The Precinct & Museum was constructed in 1950 in the Black community of Colored Town (now known as Overtown). Although short-lived, the Precinct & Museum was very successful: Officer Otis Davis was one of the first Black homicide detectives in Miami, Florida; the Precinct was responsible for confiscating numerous fire-arms and making the streets of Colored Town safe; and more than 6000 cases were tried by a Black judge, Judge Johnson.
Dreamers learned that despite the hard work of the Black police officers, they all faced discrimination:
1. They were denied the opportunity to take the Police Exam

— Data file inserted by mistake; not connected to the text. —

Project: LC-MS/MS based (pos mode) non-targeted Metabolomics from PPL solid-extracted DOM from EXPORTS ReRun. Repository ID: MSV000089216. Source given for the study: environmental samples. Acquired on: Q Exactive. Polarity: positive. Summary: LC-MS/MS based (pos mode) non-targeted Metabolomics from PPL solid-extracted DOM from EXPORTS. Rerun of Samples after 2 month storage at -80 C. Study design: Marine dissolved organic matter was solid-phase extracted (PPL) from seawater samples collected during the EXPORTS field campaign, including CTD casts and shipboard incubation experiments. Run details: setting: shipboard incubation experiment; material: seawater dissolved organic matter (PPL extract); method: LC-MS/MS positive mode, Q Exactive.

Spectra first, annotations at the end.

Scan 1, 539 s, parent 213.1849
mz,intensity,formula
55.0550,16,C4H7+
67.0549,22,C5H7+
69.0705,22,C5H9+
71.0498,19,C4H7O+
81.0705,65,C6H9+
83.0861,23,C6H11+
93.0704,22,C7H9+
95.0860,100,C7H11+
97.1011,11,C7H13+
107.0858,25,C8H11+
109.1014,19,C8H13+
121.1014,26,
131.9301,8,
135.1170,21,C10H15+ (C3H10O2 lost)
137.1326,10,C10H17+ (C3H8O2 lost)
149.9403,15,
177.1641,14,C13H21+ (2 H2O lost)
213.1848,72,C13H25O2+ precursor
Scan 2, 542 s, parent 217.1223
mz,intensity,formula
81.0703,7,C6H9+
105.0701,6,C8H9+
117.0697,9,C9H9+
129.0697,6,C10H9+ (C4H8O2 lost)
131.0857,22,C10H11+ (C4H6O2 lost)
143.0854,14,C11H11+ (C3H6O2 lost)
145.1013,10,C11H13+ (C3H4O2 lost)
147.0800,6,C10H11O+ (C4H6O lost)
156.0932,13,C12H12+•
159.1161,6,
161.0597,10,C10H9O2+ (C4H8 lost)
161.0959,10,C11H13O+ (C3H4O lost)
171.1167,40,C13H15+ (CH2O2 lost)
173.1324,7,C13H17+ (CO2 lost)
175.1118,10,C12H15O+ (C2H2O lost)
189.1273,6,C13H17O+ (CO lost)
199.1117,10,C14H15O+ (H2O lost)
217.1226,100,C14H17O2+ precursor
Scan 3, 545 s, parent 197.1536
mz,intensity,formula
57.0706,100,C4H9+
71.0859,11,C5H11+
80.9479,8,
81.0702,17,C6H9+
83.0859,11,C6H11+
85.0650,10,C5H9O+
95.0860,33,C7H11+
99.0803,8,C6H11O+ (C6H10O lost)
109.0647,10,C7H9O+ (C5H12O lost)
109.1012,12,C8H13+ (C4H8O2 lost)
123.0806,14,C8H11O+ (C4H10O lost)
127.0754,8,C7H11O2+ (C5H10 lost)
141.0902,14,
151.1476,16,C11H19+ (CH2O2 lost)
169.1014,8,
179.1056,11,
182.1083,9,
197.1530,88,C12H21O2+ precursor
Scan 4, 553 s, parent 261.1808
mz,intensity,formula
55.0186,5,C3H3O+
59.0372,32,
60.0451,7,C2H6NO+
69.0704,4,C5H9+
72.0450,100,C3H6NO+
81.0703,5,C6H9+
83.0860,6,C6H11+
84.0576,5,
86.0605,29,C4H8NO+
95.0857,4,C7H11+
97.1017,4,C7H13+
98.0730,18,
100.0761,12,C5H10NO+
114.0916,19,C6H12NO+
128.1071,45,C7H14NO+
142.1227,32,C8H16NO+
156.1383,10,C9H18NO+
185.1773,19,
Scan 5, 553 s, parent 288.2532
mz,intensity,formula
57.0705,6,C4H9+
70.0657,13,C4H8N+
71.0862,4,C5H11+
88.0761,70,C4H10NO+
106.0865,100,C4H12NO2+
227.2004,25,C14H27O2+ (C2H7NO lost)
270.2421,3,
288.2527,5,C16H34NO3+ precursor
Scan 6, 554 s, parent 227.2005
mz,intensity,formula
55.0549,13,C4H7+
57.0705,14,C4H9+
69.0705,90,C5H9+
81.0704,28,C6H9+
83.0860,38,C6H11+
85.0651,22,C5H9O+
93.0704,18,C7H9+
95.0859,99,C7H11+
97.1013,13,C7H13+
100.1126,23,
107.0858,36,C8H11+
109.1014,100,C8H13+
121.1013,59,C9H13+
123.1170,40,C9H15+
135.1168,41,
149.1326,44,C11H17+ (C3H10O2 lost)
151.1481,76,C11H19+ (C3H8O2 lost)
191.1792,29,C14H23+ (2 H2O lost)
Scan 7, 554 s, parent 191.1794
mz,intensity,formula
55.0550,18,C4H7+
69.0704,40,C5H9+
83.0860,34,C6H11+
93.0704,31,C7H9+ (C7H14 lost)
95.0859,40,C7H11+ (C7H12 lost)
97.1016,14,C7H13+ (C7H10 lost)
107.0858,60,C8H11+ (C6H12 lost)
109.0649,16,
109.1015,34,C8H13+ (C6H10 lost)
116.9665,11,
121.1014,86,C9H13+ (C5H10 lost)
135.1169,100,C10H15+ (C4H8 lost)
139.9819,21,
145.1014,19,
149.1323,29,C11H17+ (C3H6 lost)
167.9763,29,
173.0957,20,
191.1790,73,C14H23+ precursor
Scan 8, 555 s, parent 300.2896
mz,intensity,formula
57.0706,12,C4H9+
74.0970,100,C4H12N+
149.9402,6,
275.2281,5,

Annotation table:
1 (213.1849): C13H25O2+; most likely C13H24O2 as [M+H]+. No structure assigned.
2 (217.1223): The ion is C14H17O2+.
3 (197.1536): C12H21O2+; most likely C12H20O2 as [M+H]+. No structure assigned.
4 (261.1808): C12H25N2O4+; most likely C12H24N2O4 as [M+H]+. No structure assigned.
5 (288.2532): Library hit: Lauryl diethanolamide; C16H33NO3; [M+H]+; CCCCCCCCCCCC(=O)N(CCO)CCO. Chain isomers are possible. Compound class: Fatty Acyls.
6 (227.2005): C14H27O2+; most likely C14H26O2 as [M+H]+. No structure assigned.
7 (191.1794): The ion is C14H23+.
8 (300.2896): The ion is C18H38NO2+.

2. Were called "patrolmen" instead of "policemen"
3. They did not receive a pension, although the white police officers did
4. Only Black police officers had to walk or share the one bicycle in the Precinct
Dreamers were also able to see the courtroom, Judge's chamber, and the jail cells. It was a nice trip and I urge all followers of this blog to take a visit.
A HUGE "Thank you" to our tour guide, Shelby D. Goodman!! You were AWESOME!!
|Retired Black police officers responsible for making the precinct a historic museum|
|White officers in KKK gear during a funeral procession of a fellow officer|
|Otis Davis: one of the first Black homicide detectives in Miami, FL|
|Black officers had to walk or ride a bicycle|
|Inside the courthouse|
|Group Picture :)|